South Pole – Rescue Flight Arrives in Chile

The rescue plane that arrived safely in South Pole with two sick US workers had recently arrived in Chile on late Wednesday after the aircraft had left the Antarctic region in a daring mission. The objective was to save the two sick workers from a remote research location in Antarctica, according to officials.

South Pole - Rescue Flight Arrives in Chile

Rescue Plane From South Pole Arrives Safely in Chile With the Two Sick Workers on Board

The plane that took off from the South Pole with the two workers on board were flown to the southwesternmost Chilean city of Punta Arenas following a stop for a few hours at a British station at the edge of the Antarctic region, according to a statement that has been made by the National Science Foundation in its Facebook page.

For the team that flew the plan to the South Pole region, it was a hectic two days of flying. The rescue team flew 3,000-miles from the British station Rothera and it was a roundtrip flight. Their mission was to pick up the sick workers at the United States Amundsen-Scott station. They then arrived back at the Rothera station on Wednesday afternoon, as per Peter West, spokesman for the foundation and who also runs the US station. The two workers then boarded a second Canadian-owned Twin Otter plane which then took off from Antarctica to Punta Arenas.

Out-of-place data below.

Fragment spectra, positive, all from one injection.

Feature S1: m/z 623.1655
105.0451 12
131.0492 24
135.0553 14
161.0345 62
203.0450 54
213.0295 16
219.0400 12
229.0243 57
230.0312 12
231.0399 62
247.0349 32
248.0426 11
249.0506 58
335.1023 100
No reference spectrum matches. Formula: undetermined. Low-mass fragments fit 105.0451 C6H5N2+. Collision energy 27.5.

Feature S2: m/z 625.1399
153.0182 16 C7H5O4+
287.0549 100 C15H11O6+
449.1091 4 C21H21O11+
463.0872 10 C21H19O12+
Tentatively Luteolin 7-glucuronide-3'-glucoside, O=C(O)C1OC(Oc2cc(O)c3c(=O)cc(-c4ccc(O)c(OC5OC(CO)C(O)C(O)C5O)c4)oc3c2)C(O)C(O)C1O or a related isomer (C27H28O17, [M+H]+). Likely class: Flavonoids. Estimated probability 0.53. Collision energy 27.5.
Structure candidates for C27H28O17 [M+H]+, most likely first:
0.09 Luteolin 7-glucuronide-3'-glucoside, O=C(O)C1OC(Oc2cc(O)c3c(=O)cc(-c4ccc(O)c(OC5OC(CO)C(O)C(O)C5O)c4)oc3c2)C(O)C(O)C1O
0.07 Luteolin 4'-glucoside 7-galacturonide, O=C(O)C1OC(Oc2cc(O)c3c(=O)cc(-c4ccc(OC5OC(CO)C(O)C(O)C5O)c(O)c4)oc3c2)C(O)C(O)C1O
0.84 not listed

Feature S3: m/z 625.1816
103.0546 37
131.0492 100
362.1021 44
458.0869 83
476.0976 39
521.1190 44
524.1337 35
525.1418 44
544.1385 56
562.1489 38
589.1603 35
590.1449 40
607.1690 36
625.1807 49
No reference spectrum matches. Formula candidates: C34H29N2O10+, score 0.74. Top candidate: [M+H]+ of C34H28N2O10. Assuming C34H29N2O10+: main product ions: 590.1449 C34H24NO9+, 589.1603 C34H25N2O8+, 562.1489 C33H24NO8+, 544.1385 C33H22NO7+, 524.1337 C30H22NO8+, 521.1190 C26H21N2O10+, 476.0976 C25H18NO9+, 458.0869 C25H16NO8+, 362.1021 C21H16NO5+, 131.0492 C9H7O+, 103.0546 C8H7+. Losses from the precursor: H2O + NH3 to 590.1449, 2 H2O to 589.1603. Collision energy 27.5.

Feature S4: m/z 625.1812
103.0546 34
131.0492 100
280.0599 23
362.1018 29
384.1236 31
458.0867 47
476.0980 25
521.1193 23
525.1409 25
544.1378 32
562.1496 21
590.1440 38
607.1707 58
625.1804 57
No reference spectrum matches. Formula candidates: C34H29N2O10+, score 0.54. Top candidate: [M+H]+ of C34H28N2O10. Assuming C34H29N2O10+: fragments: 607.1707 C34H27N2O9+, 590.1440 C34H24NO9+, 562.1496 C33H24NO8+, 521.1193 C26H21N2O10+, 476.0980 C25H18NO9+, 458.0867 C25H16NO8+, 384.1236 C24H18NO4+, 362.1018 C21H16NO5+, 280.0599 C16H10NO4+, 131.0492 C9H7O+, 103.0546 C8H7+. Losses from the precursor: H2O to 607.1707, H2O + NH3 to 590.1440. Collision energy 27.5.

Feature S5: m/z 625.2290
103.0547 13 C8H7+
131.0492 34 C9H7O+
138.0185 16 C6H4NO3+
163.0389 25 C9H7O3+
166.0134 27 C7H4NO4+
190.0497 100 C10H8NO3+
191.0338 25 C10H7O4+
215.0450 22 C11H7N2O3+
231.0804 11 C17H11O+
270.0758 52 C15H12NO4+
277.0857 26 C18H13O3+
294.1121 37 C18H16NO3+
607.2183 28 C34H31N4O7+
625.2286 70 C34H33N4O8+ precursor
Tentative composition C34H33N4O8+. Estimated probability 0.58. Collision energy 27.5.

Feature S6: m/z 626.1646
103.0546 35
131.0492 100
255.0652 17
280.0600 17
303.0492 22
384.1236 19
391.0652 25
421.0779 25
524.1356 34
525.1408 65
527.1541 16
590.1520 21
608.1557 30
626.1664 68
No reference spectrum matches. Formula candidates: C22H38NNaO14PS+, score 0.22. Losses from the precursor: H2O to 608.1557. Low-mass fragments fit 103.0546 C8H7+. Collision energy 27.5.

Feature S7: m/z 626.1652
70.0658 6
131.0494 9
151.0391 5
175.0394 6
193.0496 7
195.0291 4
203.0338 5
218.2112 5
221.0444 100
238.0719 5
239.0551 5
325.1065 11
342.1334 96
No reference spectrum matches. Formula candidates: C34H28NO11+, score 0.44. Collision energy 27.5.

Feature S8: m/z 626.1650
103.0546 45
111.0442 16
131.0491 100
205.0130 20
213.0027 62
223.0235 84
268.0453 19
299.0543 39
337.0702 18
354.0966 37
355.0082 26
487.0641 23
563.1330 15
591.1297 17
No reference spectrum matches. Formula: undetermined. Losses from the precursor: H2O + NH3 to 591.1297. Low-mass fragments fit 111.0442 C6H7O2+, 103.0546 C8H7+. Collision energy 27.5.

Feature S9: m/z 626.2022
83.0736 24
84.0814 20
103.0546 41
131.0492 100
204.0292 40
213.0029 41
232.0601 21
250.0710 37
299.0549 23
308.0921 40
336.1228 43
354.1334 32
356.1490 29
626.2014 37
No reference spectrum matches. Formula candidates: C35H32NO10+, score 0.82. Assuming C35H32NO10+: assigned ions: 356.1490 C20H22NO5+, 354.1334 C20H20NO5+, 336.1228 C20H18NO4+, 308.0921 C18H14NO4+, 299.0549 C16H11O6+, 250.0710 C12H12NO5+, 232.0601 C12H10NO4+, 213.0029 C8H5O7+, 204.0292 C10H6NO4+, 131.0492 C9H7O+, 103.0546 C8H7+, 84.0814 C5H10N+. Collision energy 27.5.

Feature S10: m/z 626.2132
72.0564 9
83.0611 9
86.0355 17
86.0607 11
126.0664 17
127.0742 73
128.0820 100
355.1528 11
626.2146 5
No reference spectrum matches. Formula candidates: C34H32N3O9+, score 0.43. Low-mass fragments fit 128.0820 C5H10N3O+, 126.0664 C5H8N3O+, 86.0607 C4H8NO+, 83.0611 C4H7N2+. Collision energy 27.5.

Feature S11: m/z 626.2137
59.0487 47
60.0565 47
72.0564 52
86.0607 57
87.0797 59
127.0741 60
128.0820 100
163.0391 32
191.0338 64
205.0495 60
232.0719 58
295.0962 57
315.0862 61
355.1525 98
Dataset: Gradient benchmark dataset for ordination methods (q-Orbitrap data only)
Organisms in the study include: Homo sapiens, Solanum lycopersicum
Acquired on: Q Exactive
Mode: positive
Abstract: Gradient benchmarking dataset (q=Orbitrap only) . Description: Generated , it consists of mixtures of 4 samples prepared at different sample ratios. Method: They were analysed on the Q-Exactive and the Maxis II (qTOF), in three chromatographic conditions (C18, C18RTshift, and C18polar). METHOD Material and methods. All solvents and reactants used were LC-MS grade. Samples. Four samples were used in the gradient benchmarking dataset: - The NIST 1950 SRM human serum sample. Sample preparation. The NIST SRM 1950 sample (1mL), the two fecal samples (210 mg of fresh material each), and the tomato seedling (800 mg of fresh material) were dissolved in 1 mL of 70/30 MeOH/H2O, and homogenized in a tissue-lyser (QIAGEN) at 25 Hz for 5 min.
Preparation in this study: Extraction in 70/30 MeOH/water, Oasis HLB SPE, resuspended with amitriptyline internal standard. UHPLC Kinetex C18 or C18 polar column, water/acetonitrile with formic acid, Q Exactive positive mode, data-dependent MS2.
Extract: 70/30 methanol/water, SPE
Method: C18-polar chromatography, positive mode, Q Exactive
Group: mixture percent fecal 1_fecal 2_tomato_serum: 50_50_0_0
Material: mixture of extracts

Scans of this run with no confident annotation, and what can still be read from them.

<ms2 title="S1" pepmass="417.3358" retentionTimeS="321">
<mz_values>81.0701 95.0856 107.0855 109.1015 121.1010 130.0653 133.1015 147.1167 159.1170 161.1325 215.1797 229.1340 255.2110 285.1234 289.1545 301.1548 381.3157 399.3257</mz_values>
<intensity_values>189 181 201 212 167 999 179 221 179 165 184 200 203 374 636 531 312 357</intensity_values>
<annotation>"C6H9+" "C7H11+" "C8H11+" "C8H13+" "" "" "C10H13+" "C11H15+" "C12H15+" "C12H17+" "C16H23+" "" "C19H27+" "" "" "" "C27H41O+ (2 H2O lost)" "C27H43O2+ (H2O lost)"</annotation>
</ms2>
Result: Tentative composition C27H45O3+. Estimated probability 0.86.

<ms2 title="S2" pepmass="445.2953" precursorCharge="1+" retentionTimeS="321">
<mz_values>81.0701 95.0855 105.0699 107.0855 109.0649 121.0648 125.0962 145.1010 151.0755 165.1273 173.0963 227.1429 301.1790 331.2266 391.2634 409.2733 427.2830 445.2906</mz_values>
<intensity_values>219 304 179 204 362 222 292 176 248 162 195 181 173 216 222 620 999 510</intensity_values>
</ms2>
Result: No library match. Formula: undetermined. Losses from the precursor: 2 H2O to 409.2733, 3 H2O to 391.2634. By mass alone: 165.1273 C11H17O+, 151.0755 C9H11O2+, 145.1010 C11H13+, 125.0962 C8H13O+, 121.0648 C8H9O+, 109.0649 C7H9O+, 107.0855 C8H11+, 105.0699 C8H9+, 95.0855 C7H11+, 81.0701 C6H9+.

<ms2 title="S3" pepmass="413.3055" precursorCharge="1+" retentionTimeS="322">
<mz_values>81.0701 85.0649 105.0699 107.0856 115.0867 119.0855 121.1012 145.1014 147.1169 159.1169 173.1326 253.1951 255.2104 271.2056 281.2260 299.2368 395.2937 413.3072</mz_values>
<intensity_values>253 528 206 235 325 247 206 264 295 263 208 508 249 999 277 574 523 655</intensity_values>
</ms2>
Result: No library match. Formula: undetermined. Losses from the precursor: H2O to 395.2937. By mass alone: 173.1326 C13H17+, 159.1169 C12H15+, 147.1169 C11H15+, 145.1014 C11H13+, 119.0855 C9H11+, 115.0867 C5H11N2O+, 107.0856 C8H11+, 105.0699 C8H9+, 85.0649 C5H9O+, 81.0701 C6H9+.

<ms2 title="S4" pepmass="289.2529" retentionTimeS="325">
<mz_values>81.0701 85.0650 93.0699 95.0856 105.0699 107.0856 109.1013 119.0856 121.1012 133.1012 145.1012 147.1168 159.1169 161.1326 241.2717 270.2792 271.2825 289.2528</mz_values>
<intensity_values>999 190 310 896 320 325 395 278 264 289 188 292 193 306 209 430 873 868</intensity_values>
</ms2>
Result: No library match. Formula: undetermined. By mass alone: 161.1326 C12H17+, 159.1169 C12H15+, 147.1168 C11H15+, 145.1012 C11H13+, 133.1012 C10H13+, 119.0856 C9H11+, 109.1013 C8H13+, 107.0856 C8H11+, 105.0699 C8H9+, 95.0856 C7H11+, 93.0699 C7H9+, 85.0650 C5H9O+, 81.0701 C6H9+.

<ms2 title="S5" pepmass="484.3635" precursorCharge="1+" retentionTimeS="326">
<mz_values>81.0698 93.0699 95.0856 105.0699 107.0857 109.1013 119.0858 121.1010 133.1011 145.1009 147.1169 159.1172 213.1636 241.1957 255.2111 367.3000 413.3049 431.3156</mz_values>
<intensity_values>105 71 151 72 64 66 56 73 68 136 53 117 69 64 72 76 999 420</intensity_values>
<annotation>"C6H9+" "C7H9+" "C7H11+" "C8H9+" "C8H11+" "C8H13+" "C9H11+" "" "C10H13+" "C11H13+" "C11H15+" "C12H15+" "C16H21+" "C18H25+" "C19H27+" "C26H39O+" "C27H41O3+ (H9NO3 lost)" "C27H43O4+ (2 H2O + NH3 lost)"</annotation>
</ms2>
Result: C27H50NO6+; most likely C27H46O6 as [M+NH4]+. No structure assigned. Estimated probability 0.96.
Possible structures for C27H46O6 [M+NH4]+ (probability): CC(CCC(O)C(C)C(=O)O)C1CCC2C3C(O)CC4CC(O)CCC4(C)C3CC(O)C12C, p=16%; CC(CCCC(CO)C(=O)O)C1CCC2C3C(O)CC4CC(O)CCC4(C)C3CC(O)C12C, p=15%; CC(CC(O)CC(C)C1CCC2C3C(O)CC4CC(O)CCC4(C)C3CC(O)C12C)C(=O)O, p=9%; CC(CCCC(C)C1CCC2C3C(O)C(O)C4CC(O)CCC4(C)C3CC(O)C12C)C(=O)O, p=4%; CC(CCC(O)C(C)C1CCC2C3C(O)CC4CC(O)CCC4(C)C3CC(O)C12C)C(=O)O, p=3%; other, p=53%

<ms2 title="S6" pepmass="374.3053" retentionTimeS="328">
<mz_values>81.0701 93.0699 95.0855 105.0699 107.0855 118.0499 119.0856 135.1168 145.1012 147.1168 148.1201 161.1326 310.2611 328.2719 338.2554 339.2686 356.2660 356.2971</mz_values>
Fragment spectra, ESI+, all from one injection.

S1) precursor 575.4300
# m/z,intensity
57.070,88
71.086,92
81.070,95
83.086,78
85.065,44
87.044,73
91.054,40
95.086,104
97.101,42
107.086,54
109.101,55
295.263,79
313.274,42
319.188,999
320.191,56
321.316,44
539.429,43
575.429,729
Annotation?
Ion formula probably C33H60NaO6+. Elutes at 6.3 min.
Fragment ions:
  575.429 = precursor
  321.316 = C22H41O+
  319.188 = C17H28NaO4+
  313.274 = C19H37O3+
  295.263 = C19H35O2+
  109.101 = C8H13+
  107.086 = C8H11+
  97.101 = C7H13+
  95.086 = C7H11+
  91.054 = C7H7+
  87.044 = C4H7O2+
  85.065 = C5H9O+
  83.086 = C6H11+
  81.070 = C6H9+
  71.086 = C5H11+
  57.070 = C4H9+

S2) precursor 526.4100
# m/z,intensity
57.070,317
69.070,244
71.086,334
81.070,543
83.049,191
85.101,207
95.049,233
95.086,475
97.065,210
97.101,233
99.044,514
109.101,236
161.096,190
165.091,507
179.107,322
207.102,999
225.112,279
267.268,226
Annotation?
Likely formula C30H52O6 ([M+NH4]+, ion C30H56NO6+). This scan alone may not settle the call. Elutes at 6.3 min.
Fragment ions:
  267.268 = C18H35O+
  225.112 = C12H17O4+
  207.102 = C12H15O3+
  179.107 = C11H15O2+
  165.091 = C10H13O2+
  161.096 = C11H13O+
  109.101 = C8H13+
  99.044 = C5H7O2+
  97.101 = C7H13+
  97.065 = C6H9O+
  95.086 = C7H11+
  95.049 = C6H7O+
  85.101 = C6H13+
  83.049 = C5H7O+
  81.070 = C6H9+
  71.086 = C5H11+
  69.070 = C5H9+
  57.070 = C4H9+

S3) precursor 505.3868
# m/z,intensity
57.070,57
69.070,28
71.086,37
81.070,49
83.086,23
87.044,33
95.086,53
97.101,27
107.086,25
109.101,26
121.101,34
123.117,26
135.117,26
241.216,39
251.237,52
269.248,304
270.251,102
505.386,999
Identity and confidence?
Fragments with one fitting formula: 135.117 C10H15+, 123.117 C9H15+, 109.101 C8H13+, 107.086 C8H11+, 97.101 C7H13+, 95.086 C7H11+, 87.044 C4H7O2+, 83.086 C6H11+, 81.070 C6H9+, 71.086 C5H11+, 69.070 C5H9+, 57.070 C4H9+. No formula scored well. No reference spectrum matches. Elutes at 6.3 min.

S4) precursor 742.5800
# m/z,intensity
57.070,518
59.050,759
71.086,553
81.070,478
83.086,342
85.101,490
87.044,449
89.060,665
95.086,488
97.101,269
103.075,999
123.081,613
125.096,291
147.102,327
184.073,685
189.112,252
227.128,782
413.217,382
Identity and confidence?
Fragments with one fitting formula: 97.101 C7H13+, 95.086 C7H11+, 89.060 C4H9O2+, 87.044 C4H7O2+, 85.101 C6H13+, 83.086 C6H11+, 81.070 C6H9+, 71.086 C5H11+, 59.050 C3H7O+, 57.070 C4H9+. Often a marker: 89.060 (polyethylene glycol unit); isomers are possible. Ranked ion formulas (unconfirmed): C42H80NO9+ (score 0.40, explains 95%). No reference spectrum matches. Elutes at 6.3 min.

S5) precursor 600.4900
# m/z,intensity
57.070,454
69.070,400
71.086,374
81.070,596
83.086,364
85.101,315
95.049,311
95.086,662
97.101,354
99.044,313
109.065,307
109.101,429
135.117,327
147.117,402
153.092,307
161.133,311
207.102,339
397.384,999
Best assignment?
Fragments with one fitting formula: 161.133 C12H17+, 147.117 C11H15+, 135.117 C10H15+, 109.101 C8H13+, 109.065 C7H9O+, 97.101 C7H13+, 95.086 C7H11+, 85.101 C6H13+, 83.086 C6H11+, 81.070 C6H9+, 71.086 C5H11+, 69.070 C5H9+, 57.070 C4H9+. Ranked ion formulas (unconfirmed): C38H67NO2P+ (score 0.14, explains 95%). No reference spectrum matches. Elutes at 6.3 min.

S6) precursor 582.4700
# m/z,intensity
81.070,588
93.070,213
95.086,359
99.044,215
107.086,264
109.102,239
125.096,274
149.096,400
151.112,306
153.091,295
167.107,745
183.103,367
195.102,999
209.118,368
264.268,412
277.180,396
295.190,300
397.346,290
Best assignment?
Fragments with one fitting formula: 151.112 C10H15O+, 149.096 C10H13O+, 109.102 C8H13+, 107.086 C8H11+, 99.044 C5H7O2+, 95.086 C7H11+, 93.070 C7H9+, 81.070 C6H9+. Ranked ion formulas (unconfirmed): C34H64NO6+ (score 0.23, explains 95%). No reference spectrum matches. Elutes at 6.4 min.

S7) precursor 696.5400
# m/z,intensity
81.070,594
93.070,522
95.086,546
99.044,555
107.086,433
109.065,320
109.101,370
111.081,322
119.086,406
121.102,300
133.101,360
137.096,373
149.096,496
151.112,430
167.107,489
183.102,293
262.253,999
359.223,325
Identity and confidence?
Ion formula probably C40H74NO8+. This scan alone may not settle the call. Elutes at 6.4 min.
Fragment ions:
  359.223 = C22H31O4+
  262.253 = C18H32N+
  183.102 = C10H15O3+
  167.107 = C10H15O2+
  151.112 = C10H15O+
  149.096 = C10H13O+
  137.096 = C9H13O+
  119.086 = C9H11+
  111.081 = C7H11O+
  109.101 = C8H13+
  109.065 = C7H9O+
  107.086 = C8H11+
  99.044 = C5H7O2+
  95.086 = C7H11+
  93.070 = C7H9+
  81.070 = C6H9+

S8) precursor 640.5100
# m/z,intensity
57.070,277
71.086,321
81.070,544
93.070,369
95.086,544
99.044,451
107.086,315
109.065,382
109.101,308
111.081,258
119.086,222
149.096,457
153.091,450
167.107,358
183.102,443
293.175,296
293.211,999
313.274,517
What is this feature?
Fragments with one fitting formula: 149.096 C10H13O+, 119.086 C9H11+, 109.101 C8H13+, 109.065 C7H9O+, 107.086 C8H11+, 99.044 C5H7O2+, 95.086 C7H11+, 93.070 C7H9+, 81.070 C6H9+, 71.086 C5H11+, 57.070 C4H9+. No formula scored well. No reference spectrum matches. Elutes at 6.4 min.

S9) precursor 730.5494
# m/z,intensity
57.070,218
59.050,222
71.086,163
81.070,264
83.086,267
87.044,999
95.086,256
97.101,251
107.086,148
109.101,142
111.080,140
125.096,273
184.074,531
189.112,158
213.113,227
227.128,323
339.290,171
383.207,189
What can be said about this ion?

“From Punta Arenas, the two patients aboard will be transported to a medical facility that can provide a level of care that is not available at Amundsen-Scott,” according to the National Science Foundation. It also added that it is not going to disclose the location of the facility. It has also not identified as to what were the conditions of the two sick workers as they cite medical privacy. Both workers are employees for contractor Lockheed Martin.

Prior to leaving the region, there were 48 people in the facility, 39 men and 9 women. It is actually not normal to fly to the outpost located at the Antarctic region from February to October because of dangerous conditions. These conditions include the dangers of flying in pitch-dark and with biting cold.

Steve Barnet, who works with a University of Wisconsin astronomy team located at the polar station but is currently in the United States, have lauded the rescue team that built up the courage to fly to the South Pole facility to go about the mission. “The courage of the pilots to make the flight in extremely harsh conditions is incredible and inspiring,” he said.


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